Wednesday, April 30, 2008

Good Tolerance/Bad Tolerance

Back in January when our Teen Girl Squad started, we were talking about the charge to love God and love people, and some question came up--maybe one about how to do that, exactly. And somebody mentioned tolerance.

Tolerance is (and has been for a while) the big-word-on-campus. The "secular world" loves to exhort us to exhibit it, and, by and large, the Christian subculture like to tut about it and talk about how it's all well and good, but What About Relativism, and Humans Do Sin, You Know.

All of that is as may be, but I have a sort of tenuous relationship with the concept of tolerance myself--partly because I grew up as a self-righteous twit for some reason, and partly because my own encounters with tolerance have left me a little jaded. So I told the girls about this jading experience:

Back in the day ("the day" always being a different point in time depending on my story, in case you hadn't noticed), I had this group of about six friends. We were a mixed group both in terms of gender and in terms of culture, so this led to some interesting dynamics and also a lot of talks at McDonalds. McDonalds was the place where any two of us would meet to "have it out" if we were experiencing, shall we say, communication difficulties, and because of this we ended up avoiding it most of the rest of the time. (Well, also because, you know, it was McDonalds.)

Everybody has their own personal failings, and mine were, perhaps, a little more glaring or culturally inappropriate in this group or something, and so eventually things broke down pretty badly, and I had to meet up with one of the guys in the group--at McDonalds--to have things out for the last time. The conversation (which is a polite word for what actually went down) was summed up when the guy made this statement: "Jenn, for as long as I've known you, you've been [this particular personal failing]. I've tolerated you for four years and I can't take it anymore. I'm not speaking to you again."

We ended up speaking again (though we're not in touch now), through a long and painful and healing process, but it was in that one instant that I decided I don't have much use for tolerance. It sounds all nice and innocuous when someone says, "We should just tolerate everybody," but when someone tells you they are, or have been, tolerating you, it's like they just slapped you in the face.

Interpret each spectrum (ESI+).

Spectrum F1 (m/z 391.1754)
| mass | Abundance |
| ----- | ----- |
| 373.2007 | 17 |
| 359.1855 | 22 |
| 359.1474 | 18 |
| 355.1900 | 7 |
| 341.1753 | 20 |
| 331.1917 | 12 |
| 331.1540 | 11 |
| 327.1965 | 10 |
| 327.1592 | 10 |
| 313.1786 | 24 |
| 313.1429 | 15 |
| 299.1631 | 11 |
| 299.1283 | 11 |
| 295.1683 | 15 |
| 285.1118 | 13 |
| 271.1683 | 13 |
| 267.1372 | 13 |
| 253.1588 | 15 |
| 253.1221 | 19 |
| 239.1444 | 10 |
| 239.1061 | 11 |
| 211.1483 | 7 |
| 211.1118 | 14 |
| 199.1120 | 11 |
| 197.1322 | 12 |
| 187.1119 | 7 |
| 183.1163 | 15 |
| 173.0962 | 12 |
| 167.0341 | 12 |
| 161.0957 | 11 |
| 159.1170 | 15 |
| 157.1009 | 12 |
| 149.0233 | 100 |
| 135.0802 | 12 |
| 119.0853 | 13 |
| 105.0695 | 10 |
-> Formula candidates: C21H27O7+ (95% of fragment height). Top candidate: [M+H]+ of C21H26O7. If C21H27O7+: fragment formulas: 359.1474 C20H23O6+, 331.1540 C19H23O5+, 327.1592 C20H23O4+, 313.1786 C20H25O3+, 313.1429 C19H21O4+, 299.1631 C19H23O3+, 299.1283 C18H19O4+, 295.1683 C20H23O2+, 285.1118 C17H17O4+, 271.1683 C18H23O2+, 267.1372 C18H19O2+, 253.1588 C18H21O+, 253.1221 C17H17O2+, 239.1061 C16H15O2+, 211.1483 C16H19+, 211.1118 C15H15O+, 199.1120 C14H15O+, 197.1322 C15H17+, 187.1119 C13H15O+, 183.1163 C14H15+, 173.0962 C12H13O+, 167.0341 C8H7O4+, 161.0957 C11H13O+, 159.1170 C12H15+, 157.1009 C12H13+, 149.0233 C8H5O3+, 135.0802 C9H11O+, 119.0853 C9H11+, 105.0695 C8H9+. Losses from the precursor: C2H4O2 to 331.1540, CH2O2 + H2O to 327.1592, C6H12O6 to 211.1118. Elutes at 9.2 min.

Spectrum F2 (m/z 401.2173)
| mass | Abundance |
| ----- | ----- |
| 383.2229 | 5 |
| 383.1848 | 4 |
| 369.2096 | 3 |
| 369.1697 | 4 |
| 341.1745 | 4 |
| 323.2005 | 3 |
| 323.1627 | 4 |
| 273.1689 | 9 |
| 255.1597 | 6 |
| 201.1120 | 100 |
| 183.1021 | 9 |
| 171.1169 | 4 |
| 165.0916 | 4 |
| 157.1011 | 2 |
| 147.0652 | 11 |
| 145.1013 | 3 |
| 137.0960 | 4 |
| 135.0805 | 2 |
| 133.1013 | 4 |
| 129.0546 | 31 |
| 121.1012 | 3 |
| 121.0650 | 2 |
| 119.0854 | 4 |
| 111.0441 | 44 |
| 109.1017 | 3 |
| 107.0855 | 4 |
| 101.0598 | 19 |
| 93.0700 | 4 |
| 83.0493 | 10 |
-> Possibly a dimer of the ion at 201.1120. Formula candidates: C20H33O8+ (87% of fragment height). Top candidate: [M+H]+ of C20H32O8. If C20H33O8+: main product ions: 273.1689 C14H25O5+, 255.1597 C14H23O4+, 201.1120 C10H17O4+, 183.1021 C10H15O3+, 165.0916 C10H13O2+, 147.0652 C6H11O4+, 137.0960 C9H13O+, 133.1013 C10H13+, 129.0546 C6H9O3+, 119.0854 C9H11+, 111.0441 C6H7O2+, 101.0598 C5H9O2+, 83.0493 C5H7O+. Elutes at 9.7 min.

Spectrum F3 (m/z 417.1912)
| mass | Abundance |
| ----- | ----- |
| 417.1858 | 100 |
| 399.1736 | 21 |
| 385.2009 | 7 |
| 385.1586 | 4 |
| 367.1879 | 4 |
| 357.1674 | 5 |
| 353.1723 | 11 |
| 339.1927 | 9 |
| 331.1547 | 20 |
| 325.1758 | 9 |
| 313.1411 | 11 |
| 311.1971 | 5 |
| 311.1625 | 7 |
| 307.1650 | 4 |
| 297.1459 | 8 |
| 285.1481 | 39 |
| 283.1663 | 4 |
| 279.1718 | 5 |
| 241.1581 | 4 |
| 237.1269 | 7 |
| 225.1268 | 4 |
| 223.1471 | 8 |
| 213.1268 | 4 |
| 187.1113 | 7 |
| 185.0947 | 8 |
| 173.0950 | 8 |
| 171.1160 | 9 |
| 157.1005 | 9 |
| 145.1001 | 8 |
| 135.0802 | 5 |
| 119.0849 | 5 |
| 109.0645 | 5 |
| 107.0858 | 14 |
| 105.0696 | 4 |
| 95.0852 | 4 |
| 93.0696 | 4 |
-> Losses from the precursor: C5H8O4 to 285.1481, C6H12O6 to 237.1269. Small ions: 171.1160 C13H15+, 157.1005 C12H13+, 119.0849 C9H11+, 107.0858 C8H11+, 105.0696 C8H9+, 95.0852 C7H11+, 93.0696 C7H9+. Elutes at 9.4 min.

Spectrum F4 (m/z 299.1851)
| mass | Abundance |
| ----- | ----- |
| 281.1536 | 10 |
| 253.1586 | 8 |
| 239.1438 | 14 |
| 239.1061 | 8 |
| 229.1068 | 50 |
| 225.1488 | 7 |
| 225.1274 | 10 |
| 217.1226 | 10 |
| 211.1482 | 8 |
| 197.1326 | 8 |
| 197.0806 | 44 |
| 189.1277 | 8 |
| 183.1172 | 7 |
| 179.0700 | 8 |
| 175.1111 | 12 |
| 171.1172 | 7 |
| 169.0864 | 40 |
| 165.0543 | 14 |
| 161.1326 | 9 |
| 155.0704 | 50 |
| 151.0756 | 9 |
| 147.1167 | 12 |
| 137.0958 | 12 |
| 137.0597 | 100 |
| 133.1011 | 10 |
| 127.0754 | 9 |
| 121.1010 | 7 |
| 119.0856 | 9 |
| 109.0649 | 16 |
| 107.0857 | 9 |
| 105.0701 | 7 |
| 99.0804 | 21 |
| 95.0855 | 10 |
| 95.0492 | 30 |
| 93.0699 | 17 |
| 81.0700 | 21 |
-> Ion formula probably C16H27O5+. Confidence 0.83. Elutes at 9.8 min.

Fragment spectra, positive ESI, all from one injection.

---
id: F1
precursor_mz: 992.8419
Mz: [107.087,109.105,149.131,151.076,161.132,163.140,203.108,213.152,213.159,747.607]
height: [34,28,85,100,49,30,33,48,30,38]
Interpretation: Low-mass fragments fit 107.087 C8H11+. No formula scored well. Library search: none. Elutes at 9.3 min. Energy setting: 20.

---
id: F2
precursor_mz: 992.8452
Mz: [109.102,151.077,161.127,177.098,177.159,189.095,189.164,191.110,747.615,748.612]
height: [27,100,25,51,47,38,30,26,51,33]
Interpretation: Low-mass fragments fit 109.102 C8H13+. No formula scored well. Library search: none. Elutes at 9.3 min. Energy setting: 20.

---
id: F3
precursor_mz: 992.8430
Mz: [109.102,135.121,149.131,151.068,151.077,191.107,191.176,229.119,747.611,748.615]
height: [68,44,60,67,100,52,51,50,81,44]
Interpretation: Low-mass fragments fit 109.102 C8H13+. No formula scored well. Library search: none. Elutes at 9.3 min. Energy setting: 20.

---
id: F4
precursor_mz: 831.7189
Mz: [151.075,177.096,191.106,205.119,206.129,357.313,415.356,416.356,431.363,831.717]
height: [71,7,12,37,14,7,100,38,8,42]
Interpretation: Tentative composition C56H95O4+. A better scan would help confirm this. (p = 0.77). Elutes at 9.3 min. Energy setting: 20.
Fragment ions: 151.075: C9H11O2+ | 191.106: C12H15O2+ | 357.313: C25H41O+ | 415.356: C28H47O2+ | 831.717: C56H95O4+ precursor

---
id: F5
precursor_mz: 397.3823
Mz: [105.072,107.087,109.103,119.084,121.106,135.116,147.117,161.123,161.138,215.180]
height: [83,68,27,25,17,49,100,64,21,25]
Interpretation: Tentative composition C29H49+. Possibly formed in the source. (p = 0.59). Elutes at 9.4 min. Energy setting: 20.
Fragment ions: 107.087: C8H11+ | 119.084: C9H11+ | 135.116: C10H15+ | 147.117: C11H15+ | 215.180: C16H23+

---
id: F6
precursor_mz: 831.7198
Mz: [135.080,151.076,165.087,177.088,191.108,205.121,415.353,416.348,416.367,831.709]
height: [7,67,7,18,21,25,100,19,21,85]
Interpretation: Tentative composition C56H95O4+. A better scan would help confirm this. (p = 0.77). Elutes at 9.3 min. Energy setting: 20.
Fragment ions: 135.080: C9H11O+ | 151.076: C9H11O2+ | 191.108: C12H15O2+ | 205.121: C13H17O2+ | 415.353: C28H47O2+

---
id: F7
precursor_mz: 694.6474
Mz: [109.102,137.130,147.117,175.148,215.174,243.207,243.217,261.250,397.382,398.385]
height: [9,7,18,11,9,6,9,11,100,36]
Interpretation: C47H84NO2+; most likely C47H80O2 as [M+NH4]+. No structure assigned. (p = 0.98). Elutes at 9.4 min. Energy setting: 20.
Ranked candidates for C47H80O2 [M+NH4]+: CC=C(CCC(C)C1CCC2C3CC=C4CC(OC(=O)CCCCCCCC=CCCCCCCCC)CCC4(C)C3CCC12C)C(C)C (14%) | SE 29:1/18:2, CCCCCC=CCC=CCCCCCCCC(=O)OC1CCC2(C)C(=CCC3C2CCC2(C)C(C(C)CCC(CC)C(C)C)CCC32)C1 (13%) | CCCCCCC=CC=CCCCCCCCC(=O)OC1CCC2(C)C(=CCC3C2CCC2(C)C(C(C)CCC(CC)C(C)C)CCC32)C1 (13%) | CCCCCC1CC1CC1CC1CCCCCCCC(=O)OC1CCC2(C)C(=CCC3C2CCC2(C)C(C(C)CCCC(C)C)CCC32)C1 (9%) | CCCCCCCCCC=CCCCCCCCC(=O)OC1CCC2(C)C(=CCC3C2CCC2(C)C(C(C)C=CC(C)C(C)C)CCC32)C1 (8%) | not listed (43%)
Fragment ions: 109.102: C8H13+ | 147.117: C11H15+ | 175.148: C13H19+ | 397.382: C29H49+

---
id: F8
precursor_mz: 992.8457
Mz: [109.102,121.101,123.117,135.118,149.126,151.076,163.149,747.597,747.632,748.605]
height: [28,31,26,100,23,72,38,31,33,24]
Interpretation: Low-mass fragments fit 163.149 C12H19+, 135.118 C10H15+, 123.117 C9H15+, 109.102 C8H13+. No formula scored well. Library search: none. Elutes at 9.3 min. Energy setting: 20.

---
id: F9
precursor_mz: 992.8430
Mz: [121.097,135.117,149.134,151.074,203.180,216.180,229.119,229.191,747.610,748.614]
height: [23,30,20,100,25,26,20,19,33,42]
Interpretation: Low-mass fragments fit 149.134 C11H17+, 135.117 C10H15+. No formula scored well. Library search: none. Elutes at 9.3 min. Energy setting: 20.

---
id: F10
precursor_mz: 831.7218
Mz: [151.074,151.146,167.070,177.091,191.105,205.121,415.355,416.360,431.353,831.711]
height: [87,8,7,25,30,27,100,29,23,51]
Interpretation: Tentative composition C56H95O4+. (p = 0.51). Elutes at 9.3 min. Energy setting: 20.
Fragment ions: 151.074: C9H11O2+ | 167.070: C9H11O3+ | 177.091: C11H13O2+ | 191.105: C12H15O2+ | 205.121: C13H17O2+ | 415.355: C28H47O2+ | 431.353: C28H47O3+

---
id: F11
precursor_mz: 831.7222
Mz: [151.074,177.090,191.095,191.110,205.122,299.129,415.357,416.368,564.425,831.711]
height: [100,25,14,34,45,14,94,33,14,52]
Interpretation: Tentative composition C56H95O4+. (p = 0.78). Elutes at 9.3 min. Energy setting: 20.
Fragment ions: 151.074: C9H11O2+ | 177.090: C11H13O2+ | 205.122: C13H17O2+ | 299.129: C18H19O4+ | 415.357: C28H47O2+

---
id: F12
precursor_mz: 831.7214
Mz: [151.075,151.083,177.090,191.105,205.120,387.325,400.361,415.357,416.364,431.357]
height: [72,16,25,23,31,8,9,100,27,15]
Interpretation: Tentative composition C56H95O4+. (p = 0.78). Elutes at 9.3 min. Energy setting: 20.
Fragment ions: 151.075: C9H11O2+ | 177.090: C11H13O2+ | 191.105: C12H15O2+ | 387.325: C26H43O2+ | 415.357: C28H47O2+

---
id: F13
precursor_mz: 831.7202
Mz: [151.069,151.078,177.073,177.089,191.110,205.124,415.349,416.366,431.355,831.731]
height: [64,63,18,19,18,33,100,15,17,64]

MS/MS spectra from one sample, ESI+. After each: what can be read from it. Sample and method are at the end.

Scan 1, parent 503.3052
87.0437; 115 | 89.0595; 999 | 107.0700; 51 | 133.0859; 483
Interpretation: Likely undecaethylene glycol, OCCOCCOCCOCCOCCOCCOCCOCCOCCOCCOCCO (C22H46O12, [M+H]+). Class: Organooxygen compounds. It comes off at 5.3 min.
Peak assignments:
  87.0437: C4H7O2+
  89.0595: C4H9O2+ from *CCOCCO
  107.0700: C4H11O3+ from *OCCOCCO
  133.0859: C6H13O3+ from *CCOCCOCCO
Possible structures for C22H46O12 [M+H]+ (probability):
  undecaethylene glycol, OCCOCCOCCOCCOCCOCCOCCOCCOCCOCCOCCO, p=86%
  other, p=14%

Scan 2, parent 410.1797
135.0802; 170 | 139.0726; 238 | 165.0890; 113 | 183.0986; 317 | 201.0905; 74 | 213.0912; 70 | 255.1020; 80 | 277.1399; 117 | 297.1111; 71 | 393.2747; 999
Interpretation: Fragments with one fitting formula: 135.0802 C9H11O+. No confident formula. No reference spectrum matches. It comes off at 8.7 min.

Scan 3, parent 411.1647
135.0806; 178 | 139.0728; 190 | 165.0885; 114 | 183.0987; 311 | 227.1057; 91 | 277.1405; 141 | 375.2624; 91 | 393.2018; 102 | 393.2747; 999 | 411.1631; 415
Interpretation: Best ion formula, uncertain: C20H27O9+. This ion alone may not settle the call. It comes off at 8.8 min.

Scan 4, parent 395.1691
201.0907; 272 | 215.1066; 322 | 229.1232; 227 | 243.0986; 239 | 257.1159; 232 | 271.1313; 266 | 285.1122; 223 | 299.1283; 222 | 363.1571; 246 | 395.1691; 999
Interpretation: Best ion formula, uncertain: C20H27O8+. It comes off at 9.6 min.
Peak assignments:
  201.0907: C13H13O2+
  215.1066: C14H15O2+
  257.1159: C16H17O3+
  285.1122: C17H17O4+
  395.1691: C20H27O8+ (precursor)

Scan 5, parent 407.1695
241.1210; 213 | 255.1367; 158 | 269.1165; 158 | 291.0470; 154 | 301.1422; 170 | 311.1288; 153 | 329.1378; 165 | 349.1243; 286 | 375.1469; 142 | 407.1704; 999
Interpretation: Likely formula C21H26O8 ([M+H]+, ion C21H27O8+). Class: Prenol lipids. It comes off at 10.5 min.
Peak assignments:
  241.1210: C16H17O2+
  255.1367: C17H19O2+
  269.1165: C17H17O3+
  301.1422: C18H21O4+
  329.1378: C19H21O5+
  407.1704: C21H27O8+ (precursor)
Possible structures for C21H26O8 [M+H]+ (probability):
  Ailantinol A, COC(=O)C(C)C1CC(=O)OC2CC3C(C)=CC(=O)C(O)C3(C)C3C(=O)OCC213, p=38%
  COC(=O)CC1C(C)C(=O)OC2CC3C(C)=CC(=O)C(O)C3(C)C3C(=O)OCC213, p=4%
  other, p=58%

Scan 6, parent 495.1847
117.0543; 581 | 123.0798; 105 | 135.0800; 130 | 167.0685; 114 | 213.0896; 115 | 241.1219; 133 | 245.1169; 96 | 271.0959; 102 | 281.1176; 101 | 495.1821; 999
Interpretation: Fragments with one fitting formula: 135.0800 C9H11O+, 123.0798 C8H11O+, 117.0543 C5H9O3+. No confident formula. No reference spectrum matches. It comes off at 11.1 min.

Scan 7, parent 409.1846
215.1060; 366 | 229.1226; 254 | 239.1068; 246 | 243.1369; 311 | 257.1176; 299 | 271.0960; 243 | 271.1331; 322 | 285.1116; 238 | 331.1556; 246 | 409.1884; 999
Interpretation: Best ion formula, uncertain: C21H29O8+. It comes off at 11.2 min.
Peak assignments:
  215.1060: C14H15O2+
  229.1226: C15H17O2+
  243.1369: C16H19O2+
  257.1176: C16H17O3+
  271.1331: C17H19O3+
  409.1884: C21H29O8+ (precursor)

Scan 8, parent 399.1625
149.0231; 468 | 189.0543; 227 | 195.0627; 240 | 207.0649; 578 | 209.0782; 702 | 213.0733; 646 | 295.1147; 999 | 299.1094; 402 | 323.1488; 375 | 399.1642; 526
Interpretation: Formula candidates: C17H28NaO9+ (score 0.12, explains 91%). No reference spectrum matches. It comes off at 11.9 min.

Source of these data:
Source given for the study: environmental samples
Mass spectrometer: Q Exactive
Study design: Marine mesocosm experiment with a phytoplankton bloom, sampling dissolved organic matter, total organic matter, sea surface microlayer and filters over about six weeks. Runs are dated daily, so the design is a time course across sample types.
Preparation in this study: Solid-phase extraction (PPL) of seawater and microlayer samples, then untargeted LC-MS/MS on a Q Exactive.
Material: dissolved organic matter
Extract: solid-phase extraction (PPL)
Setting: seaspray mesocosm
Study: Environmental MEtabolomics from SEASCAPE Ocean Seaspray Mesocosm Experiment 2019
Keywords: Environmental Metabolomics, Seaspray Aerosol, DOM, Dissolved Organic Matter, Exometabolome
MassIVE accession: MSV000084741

I don't, I realised, want to be tolerated. Ideally, I would like to be understood, but I'll go for being challenged if understanding isn't a possibility. I think it was C.S. Lewis who said that the opposite of love isn't hate but indifference (quote, anybody?), and I think that's true. Love and hate at least both dignify their object with some sort of value. Indifference is complete and utter disregard. Indifference and tolerance, in my experience, end up being just about the same thing.

My McDonalds friend was right about my personal failing. I can see how it could have become unbearable. But I wish these friends would have told me ahead of time how unbearable it was, and would have tried to help me through it, instead of tolerating it up to the point where they couldn't take it anymore and just slammed the door in my face. I realise they might not have known how to do that, or furthermore that I might not have been as willing or able to change if I had been coaxed instead of being outright rejected. Sometimes it takes a shock to make a change. But I'd still like to make the argument that love of any variety, and tolerance, don't really go together very well.

But, we asked in our girls' group, aren't there ever times when tolerance is good? The girls talked about their younger siblings, and how they would stand up for them if it came down to it because they love them and they're their siblings, even if they drive them crazy. We tried to define this and didn't really come up with anything more definite than "good tolerance" versus "bad tolerance." But upon further reflection, I have started to wonder if maybe the name that distinguishes "good tolerance" is grace.

Anybody have any thoughts on this?

Tuesday, April 29, 2008

Teen Girl Squad

The Teen Girl Squad (not to be confused with the virtual but original Teen Girl Squad) has a concluding party here at my house tonight. This was a group of girls (it ended up being just me, a co-leader, and two high-school girls) who got together to study the Bible on Tuesday nights. There were a lot of interruptions. It took us about three months to get through six studies. But we did it, and we have bonded. I'm going on vacation for two weeks, but then we need to talk about whether we're going to keep doing this.

I was going to talk about one of our "deep topics" of conversation that came up fairly early on in our meetings, and I think I still am. But it suddenly feels daunting, and I really do need to make some chocolate chip cookies for this party . . .


Photos: Jenn, Tisha, Julia, Sarah. April 2008.

Monday, April 28, 2008

I'm Not Lying

In case you were doubting my freelance writing claims, the publishers who print New England Condominium magazine have finally posted online the issue with my first article. It is, I admit, the March issue. And it is, I acknowledge, almost May. But never mind.

Wednesday, April 23, 2008

St. George's Day

Hat tip to my father for reminding me of this.

Apparently today is St. George's Day. I knew that once--back when I lived in England. You would think that, having lived in England, I would maybe remember this better, since I'm all about little-known reasons to celebrate. (I forgot No-Ruz this year, too, and I never forget that.) I rarely have trouble remembering St. David's Day (1 March) for Wales, or St. Patrick's Day (17 March) for Ireland--although I nearly forgot that one this year, too--what is it with this year?--or even St. Andrew's Day (30 November) for Scotland (although with that one, sometimes I only remember the month). But St. George?